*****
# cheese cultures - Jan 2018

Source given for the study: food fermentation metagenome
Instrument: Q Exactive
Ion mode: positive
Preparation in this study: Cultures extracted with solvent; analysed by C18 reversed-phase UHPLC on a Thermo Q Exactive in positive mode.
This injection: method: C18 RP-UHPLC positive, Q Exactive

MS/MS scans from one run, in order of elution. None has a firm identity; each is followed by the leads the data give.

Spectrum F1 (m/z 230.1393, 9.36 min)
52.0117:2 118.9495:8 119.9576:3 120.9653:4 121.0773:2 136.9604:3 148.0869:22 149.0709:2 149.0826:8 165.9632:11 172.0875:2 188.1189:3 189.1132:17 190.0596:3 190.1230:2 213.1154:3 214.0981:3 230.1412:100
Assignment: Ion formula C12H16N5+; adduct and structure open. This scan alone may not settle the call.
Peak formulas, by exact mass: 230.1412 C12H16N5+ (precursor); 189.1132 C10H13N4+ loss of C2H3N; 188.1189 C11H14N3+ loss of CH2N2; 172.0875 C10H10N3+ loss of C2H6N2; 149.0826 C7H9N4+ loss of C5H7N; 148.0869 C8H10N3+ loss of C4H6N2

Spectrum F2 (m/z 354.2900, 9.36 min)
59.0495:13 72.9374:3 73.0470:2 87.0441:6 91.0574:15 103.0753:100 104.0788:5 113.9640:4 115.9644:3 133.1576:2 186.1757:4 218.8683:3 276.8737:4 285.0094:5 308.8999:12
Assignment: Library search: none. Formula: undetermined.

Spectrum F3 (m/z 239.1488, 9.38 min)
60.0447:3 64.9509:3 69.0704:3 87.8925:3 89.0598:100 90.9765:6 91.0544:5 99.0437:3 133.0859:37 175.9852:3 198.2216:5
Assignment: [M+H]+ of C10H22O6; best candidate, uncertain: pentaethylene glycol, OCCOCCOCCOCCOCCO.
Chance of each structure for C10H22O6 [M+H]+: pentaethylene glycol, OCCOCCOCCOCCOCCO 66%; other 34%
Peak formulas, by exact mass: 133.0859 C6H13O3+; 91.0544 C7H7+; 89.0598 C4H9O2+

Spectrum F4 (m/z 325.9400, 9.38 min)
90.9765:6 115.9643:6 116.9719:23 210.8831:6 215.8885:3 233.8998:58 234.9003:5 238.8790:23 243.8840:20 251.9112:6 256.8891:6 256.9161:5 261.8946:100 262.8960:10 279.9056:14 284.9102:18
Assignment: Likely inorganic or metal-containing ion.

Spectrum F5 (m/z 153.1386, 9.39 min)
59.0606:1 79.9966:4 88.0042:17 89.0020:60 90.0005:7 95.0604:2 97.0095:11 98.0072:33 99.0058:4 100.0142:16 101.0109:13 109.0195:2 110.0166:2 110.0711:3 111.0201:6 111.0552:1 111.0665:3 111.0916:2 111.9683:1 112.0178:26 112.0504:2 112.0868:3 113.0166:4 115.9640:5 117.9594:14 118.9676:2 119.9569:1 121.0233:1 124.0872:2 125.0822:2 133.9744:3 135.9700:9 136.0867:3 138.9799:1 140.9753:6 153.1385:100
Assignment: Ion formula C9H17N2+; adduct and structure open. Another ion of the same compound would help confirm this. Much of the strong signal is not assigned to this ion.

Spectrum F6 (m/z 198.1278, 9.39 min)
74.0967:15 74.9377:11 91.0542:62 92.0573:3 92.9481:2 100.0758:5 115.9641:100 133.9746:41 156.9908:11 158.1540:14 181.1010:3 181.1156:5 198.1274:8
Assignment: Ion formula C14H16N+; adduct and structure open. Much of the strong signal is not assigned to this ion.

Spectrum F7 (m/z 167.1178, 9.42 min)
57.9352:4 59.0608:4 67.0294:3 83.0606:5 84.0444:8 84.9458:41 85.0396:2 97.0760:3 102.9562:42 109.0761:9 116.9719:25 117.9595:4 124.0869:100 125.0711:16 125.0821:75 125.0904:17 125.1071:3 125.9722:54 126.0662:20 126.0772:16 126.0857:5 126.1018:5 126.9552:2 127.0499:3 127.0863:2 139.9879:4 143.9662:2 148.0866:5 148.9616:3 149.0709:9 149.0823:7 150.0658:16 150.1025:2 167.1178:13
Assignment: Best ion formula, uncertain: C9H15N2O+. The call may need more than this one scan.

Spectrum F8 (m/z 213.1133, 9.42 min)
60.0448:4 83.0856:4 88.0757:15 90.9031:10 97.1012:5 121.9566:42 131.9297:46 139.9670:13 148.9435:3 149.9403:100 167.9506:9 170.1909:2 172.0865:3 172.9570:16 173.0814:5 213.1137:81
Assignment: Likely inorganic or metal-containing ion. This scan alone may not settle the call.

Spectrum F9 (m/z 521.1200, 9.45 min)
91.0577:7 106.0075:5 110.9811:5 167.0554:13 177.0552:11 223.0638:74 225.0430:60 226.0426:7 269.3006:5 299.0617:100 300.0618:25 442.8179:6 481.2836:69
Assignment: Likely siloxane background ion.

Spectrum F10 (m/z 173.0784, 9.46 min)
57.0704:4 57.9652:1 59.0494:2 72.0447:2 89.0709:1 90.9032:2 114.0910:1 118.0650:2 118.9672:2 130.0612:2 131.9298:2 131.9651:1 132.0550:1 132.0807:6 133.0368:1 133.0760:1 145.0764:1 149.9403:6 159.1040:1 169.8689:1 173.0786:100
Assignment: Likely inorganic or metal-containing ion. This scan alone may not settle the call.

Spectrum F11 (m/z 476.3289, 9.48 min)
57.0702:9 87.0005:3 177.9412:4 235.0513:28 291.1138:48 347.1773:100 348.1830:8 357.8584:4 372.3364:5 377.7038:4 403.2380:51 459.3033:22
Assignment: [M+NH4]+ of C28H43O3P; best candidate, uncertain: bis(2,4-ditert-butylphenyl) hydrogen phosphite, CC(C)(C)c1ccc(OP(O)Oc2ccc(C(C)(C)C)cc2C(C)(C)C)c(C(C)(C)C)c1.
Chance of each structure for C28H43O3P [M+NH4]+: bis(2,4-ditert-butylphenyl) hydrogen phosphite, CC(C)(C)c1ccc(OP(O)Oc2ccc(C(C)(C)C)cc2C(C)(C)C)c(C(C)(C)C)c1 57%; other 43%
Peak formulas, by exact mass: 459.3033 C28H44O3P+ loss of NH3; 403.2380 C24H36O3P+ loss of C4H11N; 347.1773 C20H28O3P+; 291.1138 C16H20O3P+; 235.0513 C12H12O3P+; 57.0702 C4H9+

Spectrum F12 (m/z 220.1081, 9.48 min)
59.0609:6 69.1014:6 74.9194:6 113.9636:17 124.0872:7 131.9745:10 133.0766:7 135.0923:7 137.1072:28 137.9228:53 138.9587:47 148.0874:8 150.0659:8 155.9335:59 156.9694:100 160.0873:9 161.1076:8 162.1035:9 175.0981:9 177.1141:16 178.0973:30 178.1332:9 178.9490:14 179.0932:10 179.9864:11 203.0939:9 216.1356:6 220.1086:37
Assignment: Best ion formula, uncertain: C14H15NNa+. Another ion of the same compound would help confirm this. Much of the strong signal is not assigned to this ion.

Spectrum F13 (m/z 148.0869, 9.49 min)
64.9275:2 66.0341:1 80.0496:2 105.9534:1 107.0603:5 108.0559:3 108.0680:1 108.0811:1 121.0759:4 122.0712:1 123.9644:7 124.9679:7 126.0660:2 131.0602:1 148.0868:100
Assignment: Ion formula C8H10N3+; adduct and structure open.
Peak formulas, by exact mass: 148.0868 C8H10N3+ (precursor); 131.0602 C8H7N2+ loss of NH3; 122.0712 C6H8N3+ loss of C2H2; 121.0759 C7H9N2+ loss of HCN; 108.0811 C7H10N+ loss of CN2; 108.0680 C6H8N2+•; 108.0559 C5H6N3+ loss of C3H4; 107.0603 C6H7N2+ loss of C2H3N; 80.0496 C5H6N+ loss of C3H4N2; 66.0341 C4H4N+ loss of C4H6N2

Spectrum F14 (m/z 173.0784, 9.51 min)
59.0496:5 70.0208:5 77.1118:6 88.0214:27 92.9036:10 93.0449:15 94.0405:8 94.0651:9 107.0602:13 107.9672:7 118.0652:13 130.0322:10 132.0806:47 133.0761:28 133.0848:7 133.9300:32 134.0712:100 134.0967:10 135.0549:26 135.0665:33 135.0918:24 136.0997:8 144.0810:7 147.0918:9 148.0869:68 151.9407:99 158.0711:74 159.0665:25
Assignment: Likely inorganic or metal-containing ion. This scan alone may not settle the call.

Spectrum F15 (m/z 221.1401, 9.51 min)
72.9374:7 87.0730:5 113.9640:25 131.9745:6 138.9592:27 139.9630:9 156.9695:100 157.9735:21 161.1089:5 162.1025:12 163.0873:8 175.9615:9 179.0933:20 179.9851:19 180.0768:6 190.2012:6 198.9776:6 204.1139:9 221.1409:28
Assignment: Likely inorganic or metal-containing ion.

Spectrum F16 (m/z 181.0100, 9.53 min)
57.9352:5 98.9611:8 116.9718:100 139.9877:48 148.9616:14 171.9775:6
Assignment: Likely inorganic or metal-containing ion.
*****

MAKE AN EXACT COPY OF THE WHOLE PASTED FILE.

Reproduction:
# cheese cultures - Jan 2018

Source given for the study: food fermentation metagenome
Instrument: Q Exactive
Ion mode: positive
Preparation in this study: Cultures extracted with solvent; analysed by C18 reversed-phase UHPLC on a Thermo Q Exactive in positive mode.
This injection: method: C18 RP-UHPLC positive, Q Exactive

MS/MS scans from one run, in order of elution. None has a firm identity; each is followed by the leads the data give.

Spectrum F1 (m/z 230.1393, 9.36 min)
52.0117:2 118.9495:8 119.9576:3 120.9653:4 121.0773:2 136.9604:3 148.0869:22 149.0709:2 149.0826:8 165.9632:11 172.0875:2 188.1189:3 189.1132:17 190.0596:3 190.1230:2 213.1154:3 214.0981:3 230.1412:100
Assignment: Ion formula C12H16N5+; adduct and structure open. This scan alone may not settle the call.
Peak formulas, by exact mass: 230.1412 C12H16N5+ (precursor); 189.1132 C10H13N4+ loss of C2H3N; 188.1189 C11H14N3+ loss of CH2N2; 172.0875 C10H10N3+ loss of C2H6N2; 149.0826 C7H9N4+ loss of C5H7N; 148.0869 C8H10N3+ loss of C4H6N2

Spectrum F2 (m/z 354.2900, 9.36 min)
59.0495:13 72.9374:3 73.0470:2 87.0441:6 91.0574:15 103.0753:100 104.0788:5 113.9640:4 115.9644:3 133.1576:2 186.1757:4 218.8683:3 276.8737:4 285.0094:5 308.8999:12
Assignment: Library search: none. Formula: undetermined.

Spectrum F3 (m/z 239.1488, 9.38 min)
60.0447:3 64.9509:3 69.0704:3 87.8925:3 89.0598:100 90.9765:6 91.0544:5 99.0437:3 133.0859:37 175.9852:3 198.2216:5
Assignment: [M+H]+ of C10H22O6; best candidate, uncertain: pentaethylene glycol, OCCOCCOCCOCCOCCO.
Chance of each structure for C10H22O6 [M+H]+: pentaethylene glycol, OCCOCCOCCOCCOCCO 66%; other 34%
Peak formulas, by exact mass: 133.0859 C6H13O3+; 91.0544 C7H7+; 89.0598 C4H9O2+

Spectrum F4 (m/z 325.9400, 9.38 min)
90.9765:6 115.9643:6 116.9719:23 210.8831:6 215.8885:3 233.8998:58 234.9003:5 238.8790:23 243.8840:20 251.9112:6 256.8891:6 256.9161:5 261.8946:100 262.8960:10 279.9056:14 284.9102:18
Assignment: Likely inorganic or metal-containing ion.

Spectrum F5 (m/z 153.1386, 9.39 min)
59.0606:1 79.9966:4 88.0042:17 89.0020:60 90.0005:7 95.0604:2 97.0095:11 98.0072:33 99.0058:4 100.0142:16 101.0109:13 109.0195:2 110.0166:2 110.0711:3 111.0201:6 111.0552:1 111.0665:3 111.0916:2 111.9683:1 112.0178:26 112.0504:2 112.0868:3 113.0166:4 115.9640:5 117.9594:14 118.9676:2 119.9569:1 121.0233:1 124.0872:2 125.0822:2 133.9744:3 135.9700:9 136.0867:3 138.9799:1 140.9753:6 153.1385:100
Assignment: Ion formula C9H17N2+; adduct and structure open. Another ion of the same compound would help confirm this. Much of the strong signal is not assigned to this ion.

Spectrum F6 (m/z 198.1278, 9.39 min)
74.0967:15 74.9377:11 91.0542:62 92.0573:3 92.9481:2 100.0758:5 115.9641:100 133.9746:41 156.9908:11 158.1540:14 181.1010:3 181.1156:5 198.1274:8
Assignment: Ion formula C14H16N+; adduct and structure open. Much of the strong signal is not assigned to this ion.

Spectrum F7 (m/z 167.1178, 9.42 min)
57.9352:4 59.0608:4 67.0294:3 83.0606:5 84.0444:8 84.9458:41 85.0396:2 97.0760:3 102.9562:42 109.0761:9 116.9719:25 117.9595:4 124.0869:100 125.0711:16 125.0821:75 125.0904:17 125.1071:3 125.9722:54 126.0662:20 126.0772:16 126.0857:5 126.1018:5 126.9552:2 127.0499:3 127.0863:2 139.9879:4 143.9662:2 148.0866:5 148.9616:3 149.0709:9 149.0823:7 150.0658:16 150.1025:2 167.1178:13
Assignment: Best ion formula, uncertain: C9H15N2O+. The call may need more than this one scan.

Spectrum F8 (m/z 213.1133, 9.42 min)
60.0448:4 83.0856:4 88.0757:15 90.9031:10 97.1012:5 121.9566:42 131.9297:46 139.9670:13 148.9435:3 149.9403:100 167.9506:9 170.1909:2 172.0865:3 172.9570:16 173.0814:5 213.1137:81
Assignment: Likely inorganic or metal-containing ion. This scan alone may not settle the call.

Spectrum F9 (m/z 521.1200, 9.45 min)
91.0577:7 106.0075:5 110.9811:5 167.0554:13 177.0552:11 223.0638:74 225.0430:60 226.0426:7 269.3006:5 299.0617:100 300.0618:25 442.8179:6 481.2836:69
Assignment: Likely siloxane background ion.

Spectrum F10 (m/z 173.0784, 9.46 min)
57.0704:4 57.9652:1 59.0494:2 72.0447:2 89.0709:1 90.9032:2 114.0910:1 118.0650:2 118.9672:2 130.0612:2 131.9298:2 131.9651:1 132.0550:1 132.0807:6 133.0368:1 133.0760:1 145.0764:1 149.9403:6 159.1040:1 169.8689:1 173.0786:100
Assignment: Likely inorganic or metal-containing ion. This scan alone may not settle the call.

Spectrum F11 (m/z 476.3289, 9.48 min)
57.0702:9 87.0005:3 177.9412:4 235.0513:28 291.1138:48 347.1773:100 348.1830:8 357.8584:4 372.3364:5 377.7038:4 403.2380:51 459.3033:22
Assignment: [M+NH4]+ of C28H43O3P; best candidate, uncertain: bis(2,4-ditert-butylphenyl) hydrogen phosphite, CC(C)(C)c1ccc(OP(O)Oc2ccc(C(C)(C)C)cc2C(C)(C)C)c(C(C)(C)C)c1.
Chance of each structure for C28H43O3P [M+NH4]+: bis(2,4-ditert-butylphenyl) hydrogen phosphite, CC(C)(C)c1ccc(OP(O)Oc2ccc(C(C)(C)C)cc2C(C)(C)C)c(C(C)(C)C)c1 57%; other 43%
Peak formulas, by exact mass: 459.3033 C28H44O3P+ loss of NH3; 403.2380 C24H36O3P+ loss of C4H11N; 347.1773 C20H28O3P+; 291.1138 C16H20O3P+; 235.0513 C12H12O3P+; 57.0702 C4H9+

Spectrum F12 (m/z 220.1081, 9.48 min)
59.0609:6 69.1014:6 74.9194:6 113.9636:17 124.0872:7 131.9745:10 133.0766:7 135.0923:7 137.1072:28 137.9228:53 138.9587:47 148.0874:8 150.0659:8 155.9335:59 156.9694:100 160.0873:9 161.1076:8 162.1035:9 175.0981:9 177.1141:16 178.0973:30 178.1332:9 178.9490:14 179.0932:10 179.9864:11 203.0939:9 216.1356:6 220.1086:37
Assignment: Best ion formula, uncertain: C14H15NNa+. Another ion of the same compound would help confirm this. Much of the strong signal is not assigned to this ion.

Spectrum F13 (m/z 148.0869, 9.49 min)
64.9275:2 66.0341:1 80.0496:2 105.9534:1 107.0603:5 108.0559:3 108.0680:1 108.0811:1 121.0759:4 122.0712:1 123.9644:7 124.9679:7 126.0660:2 131.0602:1 148.0868:100
Assignment: Ion formula C8H10N3+; adduct and structure open.
Peak formulas, by exact mass: 148.0868 C8H10N3+ (precursor); 131.0602 C8H7N2+ loss of NH3; 122.0712 C6H8N3+ loss of C2H2; 121.0759 C7H9N2+ loss of HCN; 108.0811 C7H10N+ loss of CN2; 108.0680 C6H8N2+•; 108.0559 C5H6N3+ loss of C3H4; 107.0603 C6H7N2+ loss of C2H3N; 80.0496 C5H6N+ loss of C3H4N2; 66.0341 C4H4N+ loss of C4H6N2

Spectrum F14 (m/z 173.0784, 9.51 min)
59.0496:5 70.0208:5 77.1118:6 88.0214:27 92.9036:10 93.0449:15 94.0405:8 94.0651:9 107.0602:13 107.9672:7 118.0652:13 130.0322:10 132.0806:47 133.0761:28 133.0848:7 133.9300:32 134.0712:100 134.0967:10 135.0549:26 135.0665:33 135.0918:24 136.0997:8 144.0810:7 147.0918:9 148.0869:68 151.9407:99 158.0711:74 159.0665:25
Assignment: Likely inorganic or metal-containing ion. This scan alone may not settle the call.

Spectrum F15 (m/z 221.1401, 9.51 min)
72.9374:7 87.0730:5 113.9640:25 131.9745:6 138.9592:27 139.9630:9 156.9695:100 157.9735:21 161.1089:5 162.1025:12 163.0873:8 175.9615:9 179.0933:20 179.9851:19 180.0768:6 190.2012:6 198.9776:6 204.1139:9 221.1409:28
Assignment: Likely inorganic or metal-containing ion.

Spectrum F16 (m/z 181.0100, 9.53 min)
57.9352:5 98.9611:8 116.9718:100 139.9877:48 148.9616:14 171.9775:6
Assignment: Likely inorganic or metal-containing ion.